5. Brass Lancashire/Birmingham
I am by far no Brass expert, but given the choice, I would personally pick Birmingham over Lancashire. Your enjoyment of this game will depend on how much you are into economic or "train" games (whose distinguishing feature is players building a shared infrastructure). Due to their design the games tend to be highly interactive without any direct conflict and usually about who is able to exploit the shared infrastructure the most. There is no variance in the classical sense, i.e. the game won't generate random situations that you have to adopt to, it rather gives a lot of control to the players in how to shape the game. This usually means that every action anyone takes creates a chain of causal 'aftershocks' rippling onwards and you constantly have to take into account and adapt to the shifting board state. If you like the idea behind a game like this, but want a step back in complexity, have a look at Tigris & Euphrates, Splotter's The Great Zimbabwe or Hansa Teutonica.

6. A Handful of Stars
I haven't tried this game yet and it is one I am desperate for getting the chance to play, but given all your preferences, I could not resist mentioning it here, particularly since you seem to like A Few Acres of Snow (which was the initial spark for the system) so much.

I could probably go on and on, but I don't know you well enough and did not want to burden you with too much choice, rather presenting a selected choice covering a wider range of games. I think you will quickly figure out which games are to your personal liking and from there on you can also ask around on those game's forums if someone has any suggestions for similar games. If you do end up settling on your perfect mid-to-high-complexity-3p game, I'd be delighted if you let me know about it, either with a reply here or a geekmail to my account, as I am always on the lookout for those types of games

Happy grail hunting!

Edit:
Completely forgot to mention as I am not yet sure where I stand on it myself, but it might be an excellent fit for you (controlled variance, [dice] drafting, interaction): Troyes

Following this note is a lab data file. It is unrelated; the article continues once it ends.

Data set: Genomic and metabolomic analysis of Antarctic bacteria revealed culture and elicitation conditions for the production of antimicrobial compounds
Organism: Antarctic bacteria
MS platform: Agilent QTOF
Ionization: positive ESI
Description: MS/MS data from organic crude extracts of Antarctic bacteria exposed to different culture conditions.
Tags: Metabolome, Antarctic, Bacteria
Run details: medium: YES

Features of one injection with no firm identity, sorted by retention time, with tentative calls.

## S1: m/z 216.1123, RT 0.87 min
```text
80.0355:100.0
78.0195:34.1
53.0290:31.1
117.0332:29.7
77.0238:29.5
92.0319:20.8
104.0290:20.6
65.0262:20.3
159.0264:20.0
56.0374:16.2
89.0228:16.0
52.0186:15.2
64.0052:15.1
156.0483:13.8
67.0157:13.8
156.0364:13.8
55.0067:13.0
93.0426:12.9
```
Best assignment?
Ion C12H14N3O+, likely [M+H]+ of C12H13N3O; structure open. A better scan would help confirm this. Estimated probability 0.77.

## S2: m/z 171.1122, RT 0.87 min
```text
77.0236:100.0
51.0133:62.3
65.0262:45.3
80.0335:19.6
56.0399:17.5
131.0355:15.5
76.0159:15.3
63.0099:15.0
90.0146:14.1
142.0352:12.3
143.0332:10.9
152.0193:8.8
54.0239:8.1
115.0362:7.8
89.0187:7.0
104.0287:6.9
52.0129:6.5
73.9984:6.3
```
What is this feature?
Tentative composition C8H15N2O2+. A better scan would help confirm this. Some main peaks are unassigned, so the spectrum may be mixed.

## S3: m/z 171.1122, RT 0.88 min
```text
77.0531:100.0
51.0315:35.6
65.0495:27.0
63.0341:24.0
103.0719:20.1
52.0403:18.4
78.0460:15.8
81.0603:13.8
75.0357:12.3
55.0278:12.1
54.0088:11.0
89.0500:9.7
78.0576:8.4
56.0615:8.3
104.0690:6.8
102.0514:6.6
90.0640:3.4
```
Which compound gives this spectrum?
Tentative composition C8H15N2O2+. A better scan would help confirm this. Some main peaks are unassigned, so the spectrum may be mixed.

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Ahmad Siddiqi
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I'll throw in a suggestion for Scythe here. It fulfills your three bolded criteria and has strong elements of Euro engine-building, area control and meaningful interaction (I held off of it for a while because of critiques that it could be multiplayer solitaire, but once you learn to play better you begin to understand the options for interaction and how important they can be). It lacks some of your favourite mechanics (e.g. drafting, simultaneous action selection). I find it plays well at three player. Since combat is costly, we have not really experienced 2v1 situations emerging - in our play groups at any rate.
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Olvenskol wrote:
Coryza wrote:
You are describing Three Kingdoms Redux. Go get it. Best medium to heavy weight game designed specifically for 3 players and you can usually get it for 30-40 dollars, about half of Gaia Project.



Thanks for the recommendation. I'd not heard of this game before and am going to check it out now!


Best 3 player game ever. Perhaps the best overall game ever. It’s truly a masterpiece; a marvel of board game design for sure. I absolutely love it.